Newspaper article The Canadian Press

Nova Scotia under Fire after Approving Tire-Burning Pilot Project

Newspaper article The Canadian Press

Nova Scotia under Fire after Approving Tire-Burning Pilot Project

Article excerpt

Nova Scotia approves tire-burning project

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HALIFAX - Nova Scotia is shifting from recycling tires to burning them, prompting anger from environmental groups and a company that has invested $5 million to find fresh uses for the scrap rubber.

The province announced Thursday it's going to pay LaFarge Canada about $105 per tonne -- up to about $2,100 daily -- in a one-year pilot project that will burn the tires to make cement in the company's Brookfield plant.

Mike Chassie, the vice-president of C and D Recycling, said his Halifax firm is losing a third of its supply of about one million tires annually.

He says over time that could devastate an industry dedicated to turning the rubber into construction fill.

"This is hugely disappointing for the entire recycling industry in Nova Scotia. This will directly affect the tire recycling industry and could kill it," he said in an interview.

The regulatory approval of the pilot project was announced by Iain Rankin, the Liberal minister of the environment, who defended it as a good way to reduce the use of coal at the factory about 14 kilometres south of Truro.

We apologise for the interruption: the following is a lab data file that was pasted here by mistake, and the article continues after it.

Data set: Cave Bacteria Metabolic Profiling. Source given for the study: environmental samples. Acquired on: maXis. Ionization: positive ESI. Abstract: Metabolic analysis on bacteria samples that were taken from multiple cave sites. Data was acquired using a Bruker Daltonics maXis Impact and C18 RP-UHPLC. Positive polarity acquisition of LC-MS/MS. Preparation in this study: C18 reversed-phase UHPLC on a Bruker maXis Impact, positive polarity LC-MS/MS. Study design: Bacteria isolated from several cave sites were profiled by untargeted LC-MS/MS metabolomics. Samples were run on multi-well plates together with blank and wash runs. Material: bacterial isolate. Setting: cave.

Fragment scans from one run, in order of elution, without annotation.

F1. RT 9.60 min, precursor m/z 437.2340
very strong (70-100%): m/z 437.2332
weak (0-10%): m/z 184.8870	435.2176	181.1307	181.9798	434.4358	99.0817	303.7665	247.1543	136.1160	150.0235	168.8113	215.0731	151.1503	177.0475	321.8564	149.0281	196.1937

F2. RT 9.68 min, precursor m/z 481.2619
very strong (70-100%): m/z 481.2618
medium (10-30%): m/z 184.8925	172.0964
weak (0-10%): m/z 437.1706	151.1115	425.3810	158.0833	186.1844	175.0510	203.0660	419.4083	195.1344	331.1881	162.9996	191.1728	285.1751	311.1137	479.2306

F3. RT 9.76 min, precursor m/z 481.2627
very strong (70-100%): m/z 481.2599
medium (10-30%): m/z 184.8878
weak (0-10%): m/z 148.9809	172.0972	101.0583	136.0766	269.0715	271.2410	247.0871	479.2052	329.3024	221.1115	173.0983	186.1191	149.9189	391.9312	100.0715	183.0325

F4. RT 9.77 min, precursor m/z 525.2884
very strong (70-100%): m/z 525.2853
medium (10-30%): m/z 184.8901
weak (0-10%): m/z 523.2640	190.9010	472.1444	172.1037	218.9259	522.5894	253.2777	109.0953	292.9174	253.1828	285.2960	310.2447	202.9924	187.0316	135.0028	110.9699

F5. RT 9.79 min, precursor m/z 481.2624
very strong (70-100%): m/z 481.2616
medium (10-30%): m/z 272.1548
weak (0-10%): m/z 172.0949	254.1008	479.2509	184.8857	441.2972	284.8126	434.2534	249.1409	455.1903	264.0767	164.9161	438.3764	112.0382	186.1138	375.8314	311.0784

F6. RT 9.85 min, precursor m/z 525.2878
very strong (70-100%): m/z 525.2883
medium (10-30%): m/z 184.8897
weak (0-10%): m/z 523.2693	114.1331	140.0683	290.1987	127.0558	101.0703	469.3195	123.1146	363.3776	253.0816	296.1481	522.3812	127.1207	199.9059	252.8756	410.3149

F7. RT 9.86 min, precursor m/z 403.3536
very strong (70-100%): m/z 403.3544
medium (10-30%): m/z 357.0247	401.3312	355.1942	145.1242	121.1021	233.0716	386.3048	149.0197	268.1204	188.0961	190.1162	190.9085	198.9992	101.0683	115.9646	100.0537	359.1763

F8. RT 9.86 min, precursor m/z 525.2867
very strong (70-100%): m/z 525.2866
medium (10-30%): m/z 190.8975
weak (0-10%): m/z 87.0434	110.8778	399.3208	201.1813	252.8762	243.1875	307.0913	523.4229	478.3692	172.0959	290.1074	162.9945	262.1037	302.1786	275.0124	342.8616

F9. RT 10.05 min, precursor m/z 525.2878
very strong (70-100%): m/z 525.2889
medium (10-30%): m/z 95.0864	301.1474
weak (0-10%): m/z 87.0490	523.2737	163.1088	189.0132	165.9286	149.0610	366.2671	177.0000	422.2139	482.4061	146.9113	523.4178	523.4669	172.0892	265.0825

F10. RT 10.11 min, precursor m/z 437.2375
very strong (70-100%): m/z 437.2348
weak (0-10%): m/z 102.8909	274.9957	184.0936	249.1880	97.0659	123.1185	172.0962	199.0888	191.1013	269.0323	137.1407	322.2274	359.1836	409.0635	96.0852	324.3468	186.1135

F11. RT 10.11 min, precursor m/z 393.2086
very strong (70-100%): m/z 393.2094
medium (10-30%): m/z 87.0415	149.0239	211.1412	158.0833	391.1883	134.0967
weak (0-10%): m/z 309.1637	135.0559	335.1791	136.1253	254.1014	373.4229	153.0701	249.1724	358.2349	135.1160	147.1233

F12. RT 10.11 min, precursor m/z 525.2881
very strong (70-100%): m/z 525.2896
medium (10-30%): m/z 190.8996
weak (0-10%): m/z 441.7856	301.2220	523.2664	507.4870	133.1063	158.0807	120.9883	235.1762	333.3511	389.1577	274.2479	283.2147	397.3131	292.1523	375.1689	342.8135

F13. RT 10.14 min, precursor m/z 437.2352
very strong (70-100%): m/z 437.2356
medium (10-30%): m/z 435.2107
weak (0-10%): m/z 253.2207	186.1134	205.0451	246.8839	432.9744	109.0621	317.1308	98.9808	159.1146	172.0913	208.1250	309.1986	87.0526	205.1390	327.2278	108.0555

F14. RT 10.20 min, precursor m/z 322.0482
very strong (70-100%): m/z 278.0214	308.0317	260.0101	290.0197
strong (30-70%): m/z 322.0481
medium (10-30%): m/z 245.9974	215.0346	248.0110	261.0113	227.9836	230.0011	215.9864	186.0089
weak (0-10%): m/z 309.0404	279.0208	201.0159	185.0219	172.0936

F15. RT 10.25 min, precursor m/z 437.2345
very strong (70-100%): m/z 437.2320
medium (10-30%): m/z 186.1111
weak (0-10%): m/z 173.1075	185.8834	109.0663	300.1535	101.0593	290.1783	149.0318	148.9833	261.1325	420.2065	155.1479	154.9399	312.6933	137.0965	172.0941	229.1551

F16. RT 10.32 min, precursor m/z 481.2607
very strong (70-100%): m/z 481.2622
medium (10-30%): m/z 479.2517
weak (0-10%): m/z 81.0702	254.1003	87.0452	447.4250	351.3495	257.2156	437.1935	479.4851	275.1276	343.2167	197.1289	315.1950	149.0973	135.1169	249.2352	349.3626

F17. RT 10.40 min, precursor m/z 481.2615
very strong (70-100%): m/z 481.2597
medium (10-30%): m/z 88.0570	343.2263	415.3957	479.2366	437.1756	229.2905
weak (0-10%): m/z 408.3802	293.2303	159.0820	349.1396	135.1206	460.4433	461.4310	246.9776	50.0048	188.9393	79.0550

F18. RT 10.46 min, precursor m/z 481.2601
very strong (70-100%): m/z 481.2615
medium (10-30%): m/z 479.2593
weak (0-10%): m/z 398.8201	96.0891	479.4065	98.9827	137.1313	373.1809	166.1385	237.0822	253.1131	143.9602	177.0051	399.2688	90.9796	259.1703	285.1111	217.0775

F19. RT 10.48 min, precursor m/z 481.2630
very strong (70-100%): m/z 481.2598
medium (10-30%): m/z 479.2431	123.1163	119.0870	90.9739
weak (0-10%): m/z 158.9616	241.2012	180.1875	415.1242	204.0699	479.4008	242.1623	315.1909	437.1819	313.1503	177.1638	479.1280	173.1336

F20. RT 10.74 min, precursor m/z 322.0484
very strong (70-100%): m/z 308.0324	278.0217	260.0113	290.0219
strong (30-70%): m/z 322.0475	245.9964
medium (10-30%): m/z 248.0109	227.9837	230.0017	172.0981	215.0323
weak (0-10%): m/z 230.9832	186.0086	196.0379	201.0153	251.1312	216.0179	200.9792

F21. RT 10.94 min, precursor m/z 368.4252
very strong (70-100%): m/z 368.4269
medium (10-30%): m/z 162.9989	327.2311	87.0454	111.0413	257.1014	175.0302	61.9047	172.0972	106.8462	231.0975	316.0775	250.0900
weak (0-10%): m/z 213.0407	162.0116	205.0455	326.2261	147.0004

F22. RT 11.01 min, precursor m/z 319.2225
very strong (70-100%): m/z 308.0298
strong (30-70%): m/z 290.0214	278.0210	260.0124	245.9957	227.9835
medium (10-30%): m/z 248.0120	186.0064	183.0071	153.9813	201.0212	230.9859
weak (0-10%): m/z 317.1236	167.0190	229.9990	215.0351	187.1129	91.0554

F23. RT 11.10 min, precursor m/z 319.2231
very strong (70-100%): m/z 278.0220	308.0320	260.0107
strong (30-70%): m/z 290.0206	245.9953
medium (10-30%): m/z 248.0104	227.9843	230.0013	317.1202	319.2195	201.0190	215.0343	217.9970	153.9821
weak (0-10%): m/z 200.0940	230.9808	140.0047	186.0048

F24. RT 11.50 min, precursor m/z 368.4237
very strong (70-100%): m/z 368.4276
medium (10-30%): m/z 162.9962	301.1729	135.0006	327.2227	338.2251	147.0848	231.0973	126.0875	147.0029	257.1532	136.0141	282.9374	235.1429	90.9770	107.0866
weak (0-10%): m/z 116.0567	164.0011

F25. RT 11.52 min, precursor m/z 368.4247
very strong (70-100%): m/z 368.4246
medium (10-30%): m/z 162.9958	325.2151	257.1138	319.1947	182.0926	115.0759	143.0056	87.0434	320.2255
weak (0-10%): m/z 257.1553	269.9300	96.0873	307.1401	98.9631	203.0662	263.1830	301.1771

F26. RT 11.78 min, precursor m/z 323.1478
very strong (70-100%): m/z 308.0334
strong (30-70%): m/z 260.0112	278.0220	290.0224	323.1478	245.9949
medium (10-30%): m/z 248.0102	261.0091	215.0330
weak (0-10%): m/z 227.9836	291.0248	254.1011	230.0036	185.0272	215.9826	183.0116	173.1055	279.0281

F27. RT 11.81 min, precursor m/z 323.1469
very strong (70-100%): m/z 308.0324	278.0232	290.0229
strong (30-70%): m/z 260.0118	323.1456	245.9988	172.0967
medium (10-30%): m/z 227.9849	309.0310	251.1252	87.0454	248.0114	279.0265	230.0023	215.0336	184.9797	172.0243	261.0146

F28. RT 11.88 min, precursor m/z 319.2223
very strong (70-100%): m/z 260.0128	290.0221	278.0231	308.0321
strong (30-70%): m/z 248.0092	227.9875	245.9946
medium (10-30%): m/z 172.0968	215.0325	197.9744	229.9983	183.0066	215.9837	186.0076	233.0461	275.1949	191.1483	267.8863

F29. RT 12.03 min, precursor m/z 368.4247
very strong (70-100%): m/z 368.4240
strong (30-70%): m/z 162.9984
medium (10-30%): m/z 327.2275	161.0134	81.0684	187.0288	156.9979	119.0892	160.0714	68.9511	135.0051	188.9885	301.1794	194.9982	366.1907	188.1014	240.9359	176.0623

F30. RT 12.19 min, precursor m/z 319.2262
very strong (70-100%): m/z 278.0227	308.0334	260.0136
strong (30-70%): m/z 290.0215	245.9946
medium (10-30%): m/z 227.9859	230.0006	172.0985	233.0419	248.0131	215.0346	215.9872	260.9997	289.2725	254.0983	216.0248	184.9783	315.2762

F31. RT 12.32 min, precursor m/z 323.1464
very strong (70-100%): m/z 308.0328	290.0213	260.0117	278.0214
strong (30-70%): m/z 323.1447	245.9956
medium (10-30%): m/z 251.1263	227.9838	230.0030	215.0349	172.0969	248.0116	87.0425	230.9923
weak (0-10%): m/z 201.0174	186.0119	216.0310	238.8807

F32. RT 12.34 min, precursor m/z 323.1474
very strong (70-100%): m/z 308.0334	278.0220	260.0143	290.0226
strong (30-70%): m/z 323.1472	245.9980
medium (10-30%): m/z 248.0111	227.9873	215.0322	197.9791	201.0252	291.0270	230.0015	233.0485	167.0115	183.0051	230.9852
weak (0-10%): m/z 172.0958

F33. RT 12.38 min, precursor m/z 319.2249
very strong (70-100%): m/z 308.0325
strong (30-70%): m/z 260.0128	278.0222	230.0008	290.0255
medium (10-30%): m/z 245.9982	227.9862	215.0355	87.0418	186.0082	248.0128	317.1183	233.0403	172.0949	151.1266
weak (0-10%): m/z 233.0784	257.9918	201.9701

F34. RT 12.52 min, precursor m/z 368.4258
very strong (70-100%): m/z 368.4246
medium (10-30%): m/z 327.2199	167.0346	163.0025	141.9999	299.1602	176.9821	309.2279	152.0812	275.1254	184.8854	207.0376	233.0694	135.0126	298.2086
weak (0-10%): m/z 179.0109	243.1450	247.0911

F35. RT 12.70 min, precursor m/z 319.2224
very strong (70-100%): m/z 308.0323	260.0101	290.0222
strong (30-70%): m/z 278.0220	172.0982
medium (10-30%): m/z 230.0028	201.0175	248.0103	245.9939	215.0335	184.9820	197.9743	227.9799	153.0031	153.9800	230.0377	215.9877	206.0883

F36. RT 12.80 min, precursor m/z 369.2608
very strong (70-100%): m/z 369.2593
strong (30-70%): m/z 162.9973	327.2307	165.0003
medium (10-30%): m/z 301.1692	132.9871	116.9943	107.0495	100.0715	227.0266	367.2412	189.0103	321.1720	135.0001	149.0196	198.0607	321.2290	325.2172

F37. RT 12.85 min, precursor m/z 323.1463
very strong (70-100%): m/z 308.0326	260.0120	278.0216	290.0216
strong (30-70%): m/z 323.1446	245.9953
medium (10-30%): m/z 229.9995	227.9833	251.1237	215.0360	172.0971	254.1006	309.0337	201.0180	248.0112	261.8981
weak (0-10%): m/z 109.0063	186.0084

"It's diversion. It's energy recovery. The company is using it as a replacement for coal they're currently using. You'll see a reduction in carbon emissions," he said.

Divert NS, the agency that chooses companies for waste diversion, offered an emailed statement saying it remained "proud of Nova Scotia's culture of recycling."

It said burning tires is an accepted technology around the world, and noted that it has to pay Chassie's firm about $200 per metric tonne -- close to double the burning fee.

Mark Butler, the director of the Ecology Action Centre, said he was baffled by the province's approval of the project.

He said there are few environmental principles more basic than the one that recycling should be preferred over incinerating plastic or rubber.

In addition, he said if the tires were instead used under roads or other fill, they have the potential to be re-used again decades from now.

"I'm dumbfounded. Usually we're told we have to do something because there are jobs. This time I thought we had jobs on our side, we had science on our side," he said. …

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